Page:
Trusts and Estates

Ca. Trs. & Estates Quarterly 2020, Volume 26, Issue 3


By Steven M. Goldberg, Esq.* and Lawrence D. Goldberg, PNG**

You are meeting with your client about her deceased father’s estate. After discussing his real property and liquid assets, your client tells you her father was a longtime avid collector of coins and precious metals. She describes the collection as including what sounds like thousands of coins: plastic tubes or paper rolls of them, blue or brown books with page after heavy page of silver dollars, half dollars, and smaller denominations inserted, and heavy canvas bank bags filled with silver or copper coins of various denominations. She tells you the collection includes gold coins of varying sizes either in rolls, small cardboard or plastic sleeves, envelopes, or hard plastic cases some of which might be professionally certified. In addition, she describes gold and silver bars, old bank notes, antique coins, proof sets, mint sets, and other commemorative coins. The estate property might also include scrap gold, jewelry, watches, or stamps.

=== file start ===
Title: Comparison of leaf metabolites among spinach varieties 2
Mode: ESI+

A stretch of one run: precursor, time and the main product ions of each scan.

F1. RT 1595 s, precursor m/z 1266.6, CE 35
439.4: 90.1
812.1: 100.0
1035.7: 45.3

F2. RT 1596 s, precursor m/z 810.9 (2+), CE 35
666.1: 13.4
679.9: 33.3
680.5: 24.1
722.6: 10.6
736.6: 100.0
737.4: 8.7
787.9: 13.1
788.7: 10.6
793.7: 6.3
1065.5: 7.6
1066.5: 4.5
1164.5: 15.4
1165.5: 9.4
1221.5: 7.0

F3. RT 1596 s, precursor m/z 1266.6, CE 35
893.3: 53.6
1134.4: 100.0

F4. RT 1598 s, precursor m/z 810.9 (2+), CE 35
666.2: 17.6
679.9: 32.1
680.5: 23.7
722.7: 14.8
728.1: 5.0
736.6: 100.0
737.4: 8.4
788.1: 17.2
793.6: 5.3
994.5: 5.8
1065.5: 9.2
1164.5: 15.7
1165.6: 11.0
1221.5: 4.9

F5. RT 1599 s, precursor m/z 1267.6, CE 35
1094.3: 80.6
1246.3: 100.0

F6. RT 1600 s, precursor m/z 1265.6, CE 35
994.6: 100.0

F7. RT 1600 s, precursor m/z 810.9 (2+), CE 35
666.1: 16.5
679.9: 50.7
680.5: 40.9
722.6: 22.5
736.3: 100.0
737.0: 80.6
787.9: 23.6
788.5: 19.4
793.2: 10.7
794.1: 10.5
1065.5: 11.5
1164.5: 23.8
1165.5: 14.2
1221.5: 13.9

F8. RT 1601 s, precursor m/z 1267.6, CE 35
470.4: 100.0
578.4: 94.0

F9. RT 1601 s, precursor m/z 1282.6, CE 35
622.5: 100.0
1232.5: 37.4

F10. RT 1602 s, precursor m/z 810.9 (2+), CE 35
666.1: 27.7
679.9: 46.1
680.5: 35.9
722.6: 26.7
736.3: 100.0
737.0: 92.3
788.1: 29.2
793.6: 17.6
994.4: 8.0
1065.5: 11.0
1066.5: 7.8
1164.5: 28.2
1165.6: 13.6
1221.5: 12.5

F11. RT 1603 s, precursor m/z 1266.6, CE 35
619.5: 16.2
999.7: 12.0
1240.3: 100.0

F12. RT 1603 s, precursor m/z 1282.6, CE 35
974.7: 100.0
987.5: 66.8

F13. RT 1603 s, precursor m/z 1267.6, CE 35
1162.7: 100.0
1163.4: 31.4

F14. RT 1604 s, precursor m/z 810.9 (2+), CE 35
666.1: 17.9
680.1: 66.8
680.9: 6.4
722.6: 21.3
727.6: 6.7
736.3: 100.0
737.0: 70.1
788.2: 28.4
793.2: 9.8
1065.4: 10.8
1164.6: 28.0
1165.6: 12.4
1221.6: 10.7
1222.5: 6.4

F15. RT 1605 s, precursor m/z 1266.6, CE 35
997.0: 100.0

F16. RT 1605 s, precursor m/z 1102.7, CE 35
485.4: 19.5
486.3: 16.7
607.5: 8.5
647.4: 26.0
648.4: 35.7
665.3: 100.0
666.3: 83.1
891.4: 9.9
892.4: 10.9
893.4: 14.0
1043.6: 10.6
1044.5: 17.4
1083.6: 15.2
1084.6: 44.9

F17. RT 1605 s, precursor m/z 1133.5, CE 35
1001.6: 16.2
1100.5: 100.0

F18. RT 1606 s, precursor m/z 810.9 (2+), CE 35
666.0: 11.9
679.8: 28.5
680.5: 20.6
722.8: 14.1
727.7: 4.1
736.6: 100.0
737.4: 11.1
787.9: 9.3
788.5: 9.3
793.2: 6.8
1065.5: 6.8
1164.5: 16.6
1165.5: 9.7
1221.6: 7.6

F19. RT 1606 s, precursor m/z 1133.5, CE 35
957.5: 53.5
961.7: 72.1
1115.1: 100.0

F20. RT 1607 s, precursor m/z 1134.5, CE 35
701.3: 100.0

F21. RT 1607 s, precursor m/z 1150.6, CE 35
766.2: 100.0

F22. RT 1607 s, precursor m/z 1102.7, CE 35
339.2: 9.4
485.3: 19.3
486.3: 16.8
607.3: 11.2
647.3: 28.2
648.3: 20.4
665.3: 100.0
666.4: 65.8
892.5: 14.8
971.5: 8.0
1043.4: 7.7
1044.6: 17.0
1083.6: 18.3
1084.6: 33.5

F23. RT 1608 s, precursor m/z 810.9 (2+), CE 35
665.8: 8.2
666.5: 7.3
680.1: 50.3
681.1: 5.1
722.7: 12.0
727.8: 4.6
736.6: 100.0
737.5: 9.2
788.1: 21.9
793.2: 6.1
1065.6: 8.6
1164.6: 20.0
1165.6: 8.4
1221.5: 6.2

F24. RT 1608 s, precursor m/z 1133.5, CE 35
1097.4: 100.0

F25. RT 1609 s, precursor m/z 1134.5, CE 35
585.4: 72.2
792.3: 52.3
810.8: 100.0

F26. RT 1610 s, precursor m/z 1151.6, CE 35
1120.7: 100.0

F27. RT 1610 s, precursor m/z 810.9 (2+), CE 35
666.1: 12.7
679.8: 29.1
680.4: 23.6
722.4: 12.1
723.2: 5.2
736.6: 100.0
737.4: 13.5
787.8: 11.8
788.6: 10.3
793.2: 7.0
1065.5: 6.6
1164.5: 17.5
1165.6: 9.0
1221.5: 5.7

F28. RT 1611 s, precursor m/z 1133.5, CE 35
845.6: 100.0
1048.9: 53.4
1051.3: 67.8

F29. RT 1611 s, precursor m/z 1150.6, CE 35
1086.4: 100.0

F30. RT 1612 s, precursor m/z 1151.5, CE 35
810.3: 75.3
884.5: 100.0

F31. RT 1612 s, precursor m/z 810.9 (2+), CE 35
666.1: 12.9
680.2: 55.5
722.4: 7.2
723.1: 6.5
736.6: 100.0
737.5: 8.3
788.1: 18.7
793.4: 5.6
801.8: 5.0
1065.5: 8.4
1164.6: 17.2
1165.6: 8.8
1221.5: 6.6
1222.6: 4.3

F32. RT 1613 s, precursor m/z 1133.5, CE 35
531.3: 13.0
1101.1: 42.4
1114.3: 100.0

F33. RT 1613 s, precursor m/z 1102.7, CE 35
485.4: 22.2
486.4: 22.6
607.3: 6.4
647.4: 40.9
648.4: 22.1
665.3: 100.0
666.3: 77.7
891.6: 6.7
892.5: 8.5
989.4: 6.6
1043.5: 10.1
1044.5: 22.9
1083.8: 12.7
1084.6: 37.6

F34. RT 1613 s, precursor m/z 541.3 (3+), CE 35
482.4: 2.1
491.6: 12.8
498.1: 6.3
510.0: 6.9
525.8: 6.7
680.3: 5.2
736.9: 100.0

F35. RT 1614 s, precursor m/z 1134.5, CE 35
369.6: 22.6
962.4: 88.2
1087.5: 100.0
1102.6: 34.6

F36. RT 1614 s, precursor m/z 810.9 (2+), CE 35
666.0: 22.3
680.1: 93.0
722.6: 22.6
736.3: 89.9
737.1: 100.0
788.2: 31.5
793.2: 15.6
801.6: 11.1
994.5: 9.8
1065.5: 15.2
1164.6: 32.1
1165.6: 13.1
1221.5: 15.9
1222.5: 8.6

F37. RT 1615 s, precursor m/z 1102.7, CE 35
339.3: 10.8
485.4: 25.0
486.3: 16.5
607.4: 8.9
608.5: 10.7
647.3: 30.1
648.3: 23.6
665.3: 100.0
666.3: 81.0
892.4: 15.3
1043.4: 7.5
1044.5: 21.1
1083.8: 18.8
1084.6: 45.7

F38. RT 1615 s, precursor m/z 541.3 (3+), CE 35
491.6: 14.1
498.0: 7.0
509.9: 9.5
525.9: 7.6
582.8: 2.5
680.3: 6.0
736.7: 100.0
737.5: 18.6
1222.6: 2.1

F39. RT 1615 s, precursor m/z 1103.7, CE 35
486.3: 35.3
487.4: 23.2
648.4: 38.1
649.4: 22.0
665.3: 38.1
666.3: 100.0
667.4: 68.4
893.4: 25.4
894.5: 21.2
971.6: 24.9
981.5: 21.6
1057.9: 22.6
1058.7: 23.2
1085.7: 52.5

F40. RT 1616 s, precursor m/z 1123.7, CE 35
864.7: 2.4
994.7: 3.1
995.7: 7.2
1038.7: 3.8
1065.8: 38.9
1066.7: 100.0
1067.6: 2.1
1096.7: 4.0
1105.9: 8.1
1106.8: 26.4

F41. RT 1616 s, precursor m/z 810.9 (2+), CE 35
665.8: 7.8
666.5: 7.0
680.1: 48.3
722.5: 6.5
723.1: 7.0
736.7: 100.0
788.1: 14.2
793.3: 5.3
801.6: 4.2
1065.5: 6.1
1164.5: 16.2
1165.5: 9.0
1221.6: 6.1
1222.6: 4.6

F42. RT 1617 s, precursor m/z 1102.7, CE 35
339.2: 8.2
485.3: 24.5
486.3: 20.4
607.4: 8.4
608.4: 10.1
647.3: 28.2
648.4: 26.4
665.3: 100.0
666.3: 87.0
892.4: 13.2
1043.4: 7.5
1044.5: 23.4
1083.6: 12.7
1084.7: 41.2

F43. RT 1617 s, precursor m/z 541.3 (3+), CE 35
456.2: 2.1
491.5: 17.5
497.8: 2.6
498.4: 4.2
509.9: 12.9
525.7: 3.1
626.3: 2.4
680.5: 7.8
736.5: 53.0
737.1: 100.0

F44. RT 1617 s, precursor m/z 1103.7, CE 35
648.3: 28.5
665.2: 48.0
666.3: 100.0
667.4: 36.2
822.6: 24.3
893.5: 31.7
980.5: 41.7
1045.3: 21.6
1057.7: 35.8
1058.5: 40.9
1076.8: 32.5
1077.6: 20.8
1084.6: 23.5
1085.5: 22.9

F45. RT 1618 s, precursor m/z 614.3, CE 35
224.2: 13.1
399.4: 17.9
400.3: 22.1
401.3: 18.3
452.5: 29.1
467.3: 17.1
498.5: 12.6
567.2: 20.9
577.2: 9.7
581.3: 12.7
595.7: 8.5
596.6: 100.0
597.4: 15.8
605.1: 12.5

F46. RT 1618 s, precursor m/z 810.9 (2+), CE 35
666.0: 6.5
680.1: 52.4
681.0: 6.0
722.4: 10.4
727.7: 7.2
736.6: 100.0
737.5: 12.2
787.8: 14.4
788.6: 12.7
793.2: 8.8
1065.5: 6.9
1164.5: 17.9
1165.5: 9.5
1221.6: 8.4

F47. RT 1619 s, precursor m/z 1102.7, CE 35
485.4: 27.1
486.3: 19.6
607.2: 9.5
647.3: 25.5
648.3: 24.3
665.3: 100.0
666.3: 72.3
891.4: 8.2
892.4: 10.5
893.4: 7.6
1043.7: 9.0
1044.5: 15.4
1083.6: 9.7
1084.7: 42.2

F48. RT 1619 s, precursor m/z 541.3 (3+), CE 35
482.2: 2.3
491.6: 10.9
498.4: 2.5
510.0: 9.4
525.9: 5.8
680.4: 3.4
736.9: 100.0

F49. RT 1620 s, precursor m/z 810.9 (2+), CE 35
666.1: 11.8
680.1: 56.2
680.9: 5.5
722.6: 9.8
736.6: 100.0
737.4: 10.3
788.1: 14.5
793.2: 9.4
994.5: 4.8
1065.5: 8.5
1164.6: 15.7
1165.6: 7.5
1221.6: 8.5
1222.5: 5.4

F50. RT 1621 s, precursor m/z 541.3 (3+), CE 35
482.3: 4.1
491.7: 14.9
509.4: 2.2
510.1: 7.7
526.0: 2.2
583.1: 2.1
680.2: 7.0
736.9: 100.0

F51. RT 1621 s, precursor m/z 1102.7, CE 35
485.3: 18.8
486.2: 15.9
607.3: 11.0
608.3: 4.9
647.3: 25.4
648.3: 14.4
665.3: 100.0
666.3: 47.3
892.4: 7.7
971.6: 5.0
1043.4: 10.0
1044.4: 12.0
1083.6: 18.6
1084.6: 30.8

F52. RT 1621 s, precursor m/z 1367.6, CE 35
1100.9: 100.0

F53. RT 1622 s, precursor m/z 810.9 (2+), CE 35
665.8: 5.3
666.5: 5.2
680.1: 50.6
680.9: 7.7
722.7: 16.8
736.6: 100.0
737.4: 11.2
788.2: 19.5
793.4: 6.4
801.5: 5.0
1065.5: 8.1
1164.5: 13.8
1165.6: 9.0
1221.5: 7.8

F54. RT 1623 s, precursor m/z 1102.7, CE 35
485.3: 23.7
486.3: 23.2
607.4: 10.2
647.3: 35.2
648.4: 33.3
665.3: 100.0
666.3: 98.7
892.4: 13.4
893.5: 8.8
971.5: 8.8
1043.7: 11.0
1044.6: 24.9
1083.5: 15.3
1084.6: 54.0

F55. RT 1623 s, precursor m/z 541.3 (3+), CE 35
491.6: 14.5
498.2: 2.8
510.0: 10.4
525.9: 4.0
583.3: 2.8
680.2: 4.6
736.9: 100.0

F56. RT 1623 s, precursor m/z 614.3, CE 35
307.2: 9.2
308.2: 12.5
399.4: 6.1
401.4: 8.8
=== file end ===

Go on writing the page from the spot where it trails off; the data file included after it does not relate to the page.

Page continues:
One of the first tasks will be to determine the ownership of the collection and, therefore, who has the right to sell or make distribution of the coins. Is the collection an asset of a living trust? Even if not specifically mentioned in the trust, the schedule of assets attached to many living trust instruments includes a generic description of tangible personal property, which may be enough to include a coin collection in the trust assets. A broad interpretation of such a description in the schedule of assets may well be an acceptable solution given that coins do not have title documents. More general transfer clauses in the trust instruments or related assignments may be useful as well, if specific attention was not paid to the collection in the planning process.

Absent a trust, a probate may be required. Significant accumulations could easily have a value exceeding $166,250, thereby making Probate Code 13100 inapplicable. Even if the collection has a value under $166,250, it may be enough to cause the aggregate value of probate assets to exceed the statutory limit.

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